McKnight: Dispelling the myth about Donnie Moore’s death

From Michael McKnight at on October 9, 2014:

The last game Donnie Moore pitched in took place on a drizzly day in Des Moines, Iowa, on June 11, 1989. The 35-year-old Moore—the oldest guy on the Omaha Royals’ roster by more than three years—entered the game in the sixth inning, facing loaded bases, a 5-0 deficit, and a fraction of the 3,678 fans who had been there in the first.

Wearing number 9, one of an embarrassing rotation of jerseys the former big-league All Star donned that summer for the AAA Royals, Moore threw a wild pitch to the first Iowa Cubs batter he faced, a 26-year-old who hit an ensuing pitch for a two-run double. Iowa’s number-nine hitter smacked an RBI single. Their 170-pound shortstop hit an RBI double. The onslaught finally ended when 24-year-old catcher Joe Girardi, who had led off the inning, popped up. Moore gave up another earned run in the seventh. The final score was 11-1. His earned run average for the season now stood at 6.39.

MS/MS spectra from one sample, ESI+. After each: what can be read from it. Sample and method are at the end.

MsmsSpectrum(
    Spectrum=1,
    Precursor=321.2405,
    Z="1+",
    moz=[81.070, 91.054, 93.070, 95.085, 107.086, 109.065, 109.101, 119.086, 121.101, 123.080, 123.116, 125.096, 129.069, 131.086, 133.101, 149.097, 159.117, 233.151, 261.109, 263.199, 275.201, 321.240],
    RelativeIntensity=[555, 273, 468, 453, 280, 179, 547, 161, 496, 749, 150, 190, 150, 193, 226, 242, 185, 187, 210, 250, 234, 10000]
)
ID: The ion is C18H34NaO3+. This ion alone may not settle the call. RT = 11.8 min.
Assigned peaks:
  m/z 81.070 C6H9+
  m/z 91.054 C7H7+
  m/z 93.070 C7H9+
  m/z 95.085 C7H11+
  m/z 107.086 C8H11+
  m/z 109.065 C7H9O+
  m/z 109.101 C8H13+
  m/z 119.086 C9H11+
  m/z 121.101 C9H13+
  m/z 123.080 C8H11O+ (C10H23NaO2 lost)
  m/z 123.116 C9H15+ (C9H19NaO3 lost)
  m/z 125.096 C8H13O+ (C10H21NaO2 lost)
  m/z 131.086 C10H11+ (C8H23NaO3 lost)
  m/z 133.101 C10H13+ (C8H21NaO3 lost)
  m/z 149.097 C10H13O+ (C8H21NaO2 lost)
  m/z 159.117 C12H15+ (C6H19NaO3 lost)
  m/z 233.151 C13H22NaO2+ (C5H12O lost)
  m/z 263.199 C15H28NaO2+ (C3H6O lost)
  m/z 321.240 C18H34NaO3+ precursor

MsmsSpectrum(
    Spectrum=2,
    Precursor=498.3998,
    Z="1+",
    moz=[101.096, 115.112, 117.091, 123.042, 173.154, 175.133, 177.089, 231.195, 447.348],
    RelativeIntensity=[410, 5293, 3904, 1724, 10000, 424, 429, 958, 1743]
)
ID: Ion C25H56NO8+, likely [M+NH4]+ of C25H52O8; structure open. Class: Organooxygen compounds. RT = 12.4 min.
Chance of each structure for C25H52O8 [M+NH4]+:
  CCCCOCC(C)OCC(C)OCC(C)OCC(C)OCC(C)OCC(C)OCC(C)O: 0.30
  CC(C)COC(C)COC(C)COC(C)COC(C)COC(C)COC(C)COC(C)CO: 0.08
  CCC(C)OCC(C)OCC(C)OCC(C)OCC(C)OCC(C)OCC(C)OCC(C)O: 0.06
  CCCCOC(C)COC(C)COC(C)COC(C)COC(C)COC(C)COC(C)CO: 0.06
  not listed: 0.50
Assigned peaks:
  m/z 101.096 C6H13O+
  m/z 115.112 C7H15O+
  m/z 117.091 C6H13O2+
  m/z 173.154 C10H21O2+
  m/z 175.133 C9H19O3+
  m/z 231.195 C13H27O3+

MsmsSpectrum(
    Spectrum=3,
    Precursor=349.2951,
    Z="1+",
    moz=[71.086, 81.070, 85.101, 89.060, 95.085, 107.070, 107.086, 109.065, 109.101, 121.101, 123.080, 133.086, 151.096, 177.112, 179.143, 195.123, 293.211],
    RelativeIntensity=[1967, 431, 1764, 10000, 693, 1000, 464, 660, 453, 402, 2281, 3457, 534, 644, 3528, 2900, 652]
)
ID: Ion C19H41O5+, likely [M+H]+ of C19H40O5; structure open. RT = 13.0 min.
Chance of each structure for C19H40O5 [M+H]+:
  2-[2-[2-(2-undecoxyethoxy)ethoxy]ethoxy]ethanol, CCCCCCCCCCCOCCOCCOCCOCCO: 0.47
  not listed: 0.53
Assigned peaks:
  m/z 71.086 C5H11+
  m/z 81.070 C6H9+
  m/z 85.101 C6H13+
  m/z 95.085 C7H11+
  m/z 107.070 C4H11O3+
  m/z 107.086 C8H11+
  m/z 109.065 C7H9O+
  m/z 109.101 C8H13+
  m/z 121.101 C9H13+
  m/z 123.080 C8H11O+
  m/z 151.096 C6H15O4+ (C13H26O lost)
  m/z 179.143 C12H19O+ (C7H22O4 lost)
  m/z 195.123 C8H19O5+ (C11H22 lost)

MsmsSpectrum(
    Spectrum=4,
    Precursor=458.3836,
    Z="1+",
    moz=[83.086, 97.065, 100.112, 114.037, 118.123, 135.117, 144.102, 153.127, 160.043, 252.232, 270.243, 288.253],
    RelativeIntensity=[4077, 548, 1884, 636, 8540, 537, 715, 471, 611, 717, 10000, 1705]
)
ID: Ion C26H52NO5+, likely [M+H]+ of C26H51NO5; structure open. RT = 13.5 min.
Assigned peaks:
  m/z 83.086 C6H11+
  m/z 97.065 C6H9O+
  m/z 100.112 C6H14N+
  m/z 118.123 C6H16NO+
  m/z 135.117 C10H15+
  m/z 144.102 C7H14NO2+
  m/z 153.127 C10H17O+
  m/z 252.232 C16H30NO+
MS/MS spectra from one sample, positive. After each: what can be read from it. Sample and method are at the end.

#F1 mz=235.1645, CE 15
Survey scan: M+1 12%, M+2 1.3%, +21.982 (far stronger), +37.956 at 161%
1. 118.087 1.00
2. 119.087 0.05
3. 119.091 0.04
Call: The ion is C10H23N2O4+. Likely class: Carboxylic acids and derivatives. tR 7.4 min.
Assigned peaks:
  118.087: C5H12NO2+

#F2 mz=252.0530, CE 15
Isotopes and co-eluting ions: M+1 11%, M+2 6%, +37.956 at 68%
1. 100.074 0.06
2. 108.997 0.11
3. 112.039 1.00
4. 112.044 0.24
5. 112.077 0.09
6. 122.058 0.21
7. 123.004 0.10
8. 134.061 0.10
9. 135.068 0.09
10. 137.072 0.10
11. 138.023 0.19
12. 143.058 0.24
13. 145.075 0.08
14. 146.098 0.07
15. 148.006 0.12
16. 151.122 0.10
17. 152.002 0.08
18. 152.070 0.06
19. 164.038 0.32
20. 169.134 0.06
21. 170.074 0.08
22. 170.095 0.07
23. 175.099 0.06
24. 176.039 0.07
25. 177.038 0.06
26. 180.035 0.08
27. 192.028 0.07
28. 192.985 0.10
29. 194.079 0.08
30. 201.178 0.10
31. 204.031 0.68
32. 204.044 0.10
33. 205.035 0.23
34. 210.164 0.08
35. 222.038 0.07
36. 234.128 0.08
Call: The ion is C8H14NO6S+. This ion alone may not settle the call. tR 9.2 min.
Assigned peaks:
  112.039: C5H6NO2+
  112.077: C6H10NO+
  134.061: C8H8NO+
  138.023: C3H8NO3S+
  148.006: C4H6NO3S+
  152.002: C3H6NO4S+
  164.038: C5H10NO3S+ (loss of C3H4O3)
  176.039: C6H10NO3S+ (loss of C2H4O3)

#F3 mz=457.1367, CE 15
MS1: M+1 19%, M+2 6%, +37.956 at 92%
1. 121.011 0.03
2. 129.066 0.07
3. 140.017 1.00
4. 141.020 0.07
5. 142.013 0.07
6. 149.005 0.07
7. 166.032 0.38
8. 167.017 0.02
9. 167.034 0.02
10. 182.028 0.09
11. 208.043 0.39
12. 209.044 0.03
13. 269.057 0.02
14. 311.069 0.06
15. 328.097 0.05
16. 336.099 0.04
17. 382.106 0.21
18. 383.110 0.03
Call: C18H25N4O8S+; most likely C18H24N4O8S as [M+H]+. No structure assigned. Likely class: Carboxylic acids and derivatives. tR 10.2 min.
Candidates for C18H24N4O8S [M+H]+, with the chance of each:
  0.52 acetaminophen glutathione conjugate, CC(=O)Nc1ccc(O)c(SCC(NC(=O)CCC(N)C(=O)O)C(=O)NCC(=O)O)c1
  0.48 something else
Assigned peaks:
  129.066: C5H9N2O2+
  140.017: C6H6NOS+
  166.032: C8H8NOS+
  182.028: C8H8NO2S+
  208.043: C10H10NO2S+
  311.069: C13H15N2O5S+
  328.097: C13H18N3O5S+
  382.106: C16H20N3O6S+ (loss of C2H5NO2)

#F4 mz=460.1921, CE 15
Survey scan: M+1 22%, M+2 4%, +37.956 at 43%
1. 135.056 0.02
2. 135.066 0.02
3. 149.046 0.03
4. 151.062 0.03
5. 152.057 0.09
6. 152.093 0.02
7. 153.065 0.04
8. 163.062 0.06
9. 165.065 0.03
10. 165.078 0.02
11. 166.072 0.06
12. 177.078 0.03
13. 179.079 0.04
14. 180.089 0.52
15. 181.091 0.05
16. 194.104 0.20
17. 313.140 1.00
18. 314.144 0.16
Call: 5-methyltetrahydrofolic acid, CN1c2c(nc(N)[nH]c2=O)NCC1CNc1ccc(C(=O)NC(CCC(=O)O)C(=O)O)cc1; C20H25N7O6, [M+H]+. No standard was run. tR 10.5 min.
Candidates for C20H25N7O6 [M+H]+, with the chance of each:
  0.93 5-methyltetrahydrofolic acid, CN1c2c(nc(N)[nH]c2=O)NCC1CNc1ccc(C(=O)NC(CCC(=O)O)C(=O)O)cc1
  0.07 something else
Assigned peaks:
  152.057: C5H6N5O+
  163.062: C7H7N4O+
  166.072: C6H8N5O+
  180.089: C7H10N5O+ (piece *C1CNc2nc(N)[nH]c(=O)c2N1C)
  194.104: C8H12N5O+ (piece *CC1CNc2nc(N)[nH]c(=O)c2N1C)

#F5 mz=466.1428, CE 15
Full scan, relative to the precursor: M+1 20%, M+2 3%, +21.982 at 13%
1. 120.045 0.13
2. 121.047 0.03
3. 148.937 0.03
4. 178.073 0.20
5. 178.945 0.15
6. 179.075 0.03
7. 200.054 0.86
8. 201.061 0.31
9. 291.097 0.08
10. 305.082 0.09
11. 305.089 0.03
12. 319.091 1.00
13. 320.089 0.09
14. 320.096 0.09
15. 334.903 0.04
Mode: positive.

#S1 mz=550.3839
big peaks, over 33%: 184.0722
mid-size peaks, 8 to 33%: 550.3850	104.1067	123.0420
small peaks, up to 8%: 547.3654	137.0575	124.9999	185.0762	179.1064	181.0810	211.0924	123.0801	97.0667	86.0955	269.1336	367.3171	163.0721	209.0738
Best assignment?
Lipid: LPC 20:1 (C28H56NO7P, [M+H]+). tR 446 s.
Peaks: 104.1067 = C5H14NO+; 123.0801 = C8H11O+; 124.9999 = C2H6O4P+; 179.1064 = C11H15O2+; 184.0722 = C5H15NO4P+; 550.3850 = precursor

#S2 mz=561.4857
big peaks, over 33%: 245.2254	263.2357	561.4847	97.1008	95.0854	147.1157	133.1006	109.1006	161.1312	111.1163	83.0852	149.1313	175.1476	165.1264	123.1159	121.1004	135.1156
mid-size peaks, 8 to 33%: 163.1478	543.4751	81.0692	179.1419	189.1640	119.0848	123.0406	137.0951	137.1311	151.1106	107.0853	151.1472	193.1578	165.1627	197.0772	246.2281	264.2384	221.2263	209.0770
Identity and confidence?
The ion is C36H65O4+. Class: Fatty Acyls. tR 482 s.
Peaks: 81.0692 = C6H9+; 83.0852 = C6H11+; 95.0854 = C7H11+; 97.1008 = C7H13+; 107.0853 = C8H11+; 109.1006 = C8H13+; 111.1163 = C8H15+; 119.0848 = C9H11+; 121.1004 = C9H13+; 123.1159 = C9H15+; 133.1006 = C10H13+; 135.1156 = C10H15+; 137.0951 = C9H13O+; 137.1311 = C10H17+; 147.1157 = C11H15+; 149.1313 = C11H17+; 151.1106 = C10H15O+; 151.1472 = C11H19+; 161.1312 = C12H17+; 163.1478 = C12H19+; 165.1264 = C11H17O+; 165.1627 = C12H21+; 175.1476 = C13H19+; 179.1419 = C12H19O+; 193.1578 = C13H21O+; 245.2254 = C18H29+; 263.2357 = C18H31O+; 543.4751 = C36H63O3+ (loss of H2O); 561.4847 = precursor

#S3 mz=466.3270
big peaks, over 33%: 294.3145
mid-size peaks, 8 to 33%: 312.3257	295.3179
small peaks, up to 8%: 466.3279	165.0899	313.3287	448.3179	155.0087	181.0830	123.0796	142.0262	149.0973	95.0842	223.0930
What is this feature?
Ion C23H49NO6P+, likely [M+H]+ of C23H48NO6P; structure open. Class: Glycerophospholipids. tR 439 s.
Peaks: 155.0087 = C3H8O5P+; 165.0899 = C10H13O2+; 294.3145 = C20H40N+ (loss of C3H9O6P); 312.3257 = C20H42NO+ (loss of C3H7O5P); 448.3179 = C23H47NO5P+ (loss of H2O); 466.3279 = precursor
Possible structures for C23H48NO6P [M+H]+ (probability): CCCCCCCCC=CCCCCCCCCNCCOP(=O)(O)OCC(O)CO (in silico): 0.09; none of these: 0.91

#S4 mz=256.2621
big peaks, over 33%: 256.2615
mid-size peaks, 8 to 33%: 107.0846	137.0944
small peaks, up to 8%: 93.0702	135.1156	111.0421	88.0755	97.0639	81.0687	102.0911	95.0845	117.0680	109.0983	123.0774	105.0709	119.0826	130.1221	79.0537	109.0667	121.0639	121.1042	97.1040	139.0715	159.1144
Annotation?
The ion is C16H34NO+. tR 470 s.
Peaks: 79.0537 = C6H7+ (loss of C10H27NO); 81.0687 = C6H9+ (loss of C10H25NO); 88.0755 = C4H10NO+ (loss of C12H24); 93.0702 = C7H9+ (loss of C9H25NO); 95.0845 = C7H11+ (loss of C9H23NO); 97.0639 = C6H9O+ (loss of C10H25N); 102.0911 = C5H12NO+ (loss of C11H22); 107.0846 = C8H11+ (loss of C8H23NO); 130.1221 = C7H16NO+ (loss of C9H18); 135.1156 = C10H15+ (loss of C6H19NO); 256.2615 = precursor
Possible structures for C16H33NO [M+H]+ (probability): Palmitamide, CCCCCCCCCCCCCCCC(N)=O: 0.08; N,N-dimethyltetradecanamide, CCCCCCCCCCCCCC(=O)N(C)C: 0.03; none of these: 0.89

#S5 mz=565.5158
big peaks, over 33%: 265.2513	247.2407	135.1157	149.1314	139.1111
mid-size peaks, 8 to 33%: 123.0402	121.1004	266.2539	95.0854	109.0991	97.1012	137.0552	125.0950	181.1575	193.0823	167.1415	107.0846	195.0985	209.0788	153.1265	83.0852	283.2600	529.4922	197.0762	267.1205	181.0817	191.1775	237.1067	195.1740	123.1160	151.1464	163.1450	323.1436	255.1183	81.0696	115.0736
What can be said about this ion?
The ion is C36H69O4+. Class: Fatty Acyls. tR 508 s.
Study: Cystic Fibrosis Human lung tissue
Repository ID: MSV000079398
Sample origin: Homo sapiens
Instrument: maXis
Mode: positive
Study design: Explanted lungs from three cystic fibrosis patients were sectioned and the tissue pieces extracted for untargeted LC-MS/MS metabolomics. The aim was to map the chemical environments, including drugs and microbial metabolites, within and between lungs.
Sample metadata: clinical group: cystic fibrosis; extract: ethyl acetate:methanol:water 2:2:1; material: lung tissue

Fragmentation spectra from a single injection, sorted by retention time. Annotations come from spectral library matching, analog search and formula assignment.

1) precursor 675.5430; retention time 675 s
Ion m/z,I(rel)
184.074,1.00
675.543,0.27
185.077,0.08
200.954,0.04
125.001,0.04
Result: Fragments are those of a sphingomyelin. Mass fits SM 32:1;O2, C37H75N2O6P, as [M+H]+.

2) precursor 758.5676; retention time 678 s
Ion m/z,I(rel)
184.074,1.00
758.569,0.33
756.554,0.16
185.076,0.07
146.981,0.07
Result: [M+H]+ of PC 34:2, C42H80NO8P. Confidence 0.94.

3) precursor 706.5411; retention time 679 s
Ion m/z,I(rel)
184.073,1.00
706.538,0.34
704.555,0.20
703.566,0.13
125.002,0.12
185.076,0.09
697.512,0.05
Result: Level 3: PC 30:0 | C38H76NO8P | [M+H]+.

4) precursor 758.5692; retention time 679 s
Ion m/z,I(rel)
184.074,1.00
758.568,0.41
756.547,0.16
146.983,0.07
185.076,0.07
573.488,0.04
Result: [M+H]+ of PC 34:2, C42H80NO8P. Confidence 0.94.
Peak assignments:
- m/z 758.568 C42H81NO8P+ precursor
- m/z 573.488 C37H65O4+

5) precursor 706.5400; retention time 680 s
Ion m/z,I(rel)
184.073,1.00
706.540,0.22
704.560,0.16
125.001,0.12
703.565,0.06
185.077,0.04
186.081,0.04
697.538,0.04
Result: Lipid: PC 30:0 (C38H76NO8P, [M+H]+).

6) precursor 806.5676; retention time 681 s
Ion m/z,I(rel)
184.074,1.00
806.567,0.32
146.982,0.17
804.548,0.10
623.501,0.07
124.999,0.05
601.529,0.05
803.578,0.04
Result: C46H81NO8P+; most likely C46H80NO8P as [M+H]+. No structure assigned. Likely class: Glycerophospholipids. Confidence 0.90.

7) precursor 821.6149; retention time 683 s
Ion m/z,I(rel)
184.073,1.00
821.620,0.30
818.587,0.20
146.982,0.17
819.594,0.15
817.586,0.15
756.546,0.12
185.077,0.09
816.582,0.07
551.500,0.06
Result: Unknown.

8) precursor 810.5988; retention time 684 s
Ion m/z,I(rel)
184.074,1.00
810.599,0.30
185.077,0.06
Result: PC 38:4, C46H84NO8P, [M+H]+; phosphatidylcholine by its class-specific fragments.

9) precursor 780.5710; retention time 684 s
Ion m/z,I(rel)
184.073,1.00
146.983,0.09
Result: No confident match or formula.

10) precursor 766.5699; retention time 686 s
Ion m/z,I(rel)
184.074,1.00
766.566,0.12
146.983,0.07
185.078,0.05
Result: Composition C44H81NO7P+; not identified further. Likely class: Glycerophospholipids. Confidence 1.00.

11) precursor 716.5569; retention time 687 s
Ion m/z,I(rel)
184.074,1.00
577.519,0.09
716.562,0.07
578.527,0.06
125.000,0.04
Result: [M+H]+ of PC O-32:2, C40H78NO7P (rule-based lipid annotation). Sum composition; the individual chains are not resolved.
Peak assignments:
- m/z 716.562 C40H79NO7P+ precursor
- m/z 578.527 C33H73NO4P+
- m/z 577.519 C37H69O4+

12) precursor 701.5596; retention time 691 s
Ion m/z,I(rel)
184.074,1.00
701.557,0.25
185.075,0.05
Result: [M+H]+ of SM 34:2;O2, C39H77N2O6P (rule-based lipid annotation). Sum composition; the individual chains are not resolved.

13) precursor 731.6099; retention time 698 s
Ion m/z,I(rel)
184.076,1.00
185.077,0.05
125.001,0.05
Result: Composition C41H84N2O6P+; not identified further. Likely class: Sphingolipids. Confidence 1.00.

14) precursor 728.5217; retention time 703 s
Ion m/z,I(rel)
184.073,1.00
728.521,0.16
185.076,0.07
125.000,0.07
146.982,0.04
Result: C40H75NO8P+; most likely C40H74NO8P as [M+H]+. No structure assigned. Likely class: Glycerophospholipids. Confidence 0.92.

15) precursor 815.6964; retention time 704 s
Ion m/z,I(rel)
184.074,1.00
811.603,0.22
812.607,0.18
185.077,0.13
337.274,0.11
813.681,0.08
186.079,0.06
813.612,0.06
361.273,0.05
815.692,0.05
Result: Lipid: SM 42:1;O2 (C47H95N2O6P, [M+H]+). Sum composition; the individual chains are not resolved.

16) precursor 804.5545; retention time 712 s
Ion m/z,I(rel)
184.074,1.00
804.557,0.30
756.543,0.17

Moore and his teammate Bill Laskey, a 31-year-old righthander who was clawing to get back on a big league staff as desperately as Donnie, made the two-hour drive from Des Moines to Omaha that night in the mid-size rental they had been sharing since the beginning of the summer. It was after midnight when they rolled into the Ramada Inn at 72nd St. and Grover in Omaha—their home since mid-May. Their teammates lived in short-lease apartments, but Moore and Laskey wanted to be able to leave Omaha the moment Kansas City called one of them up.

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Originally published: October 9, 2014. Last Updated: October 9, 2014.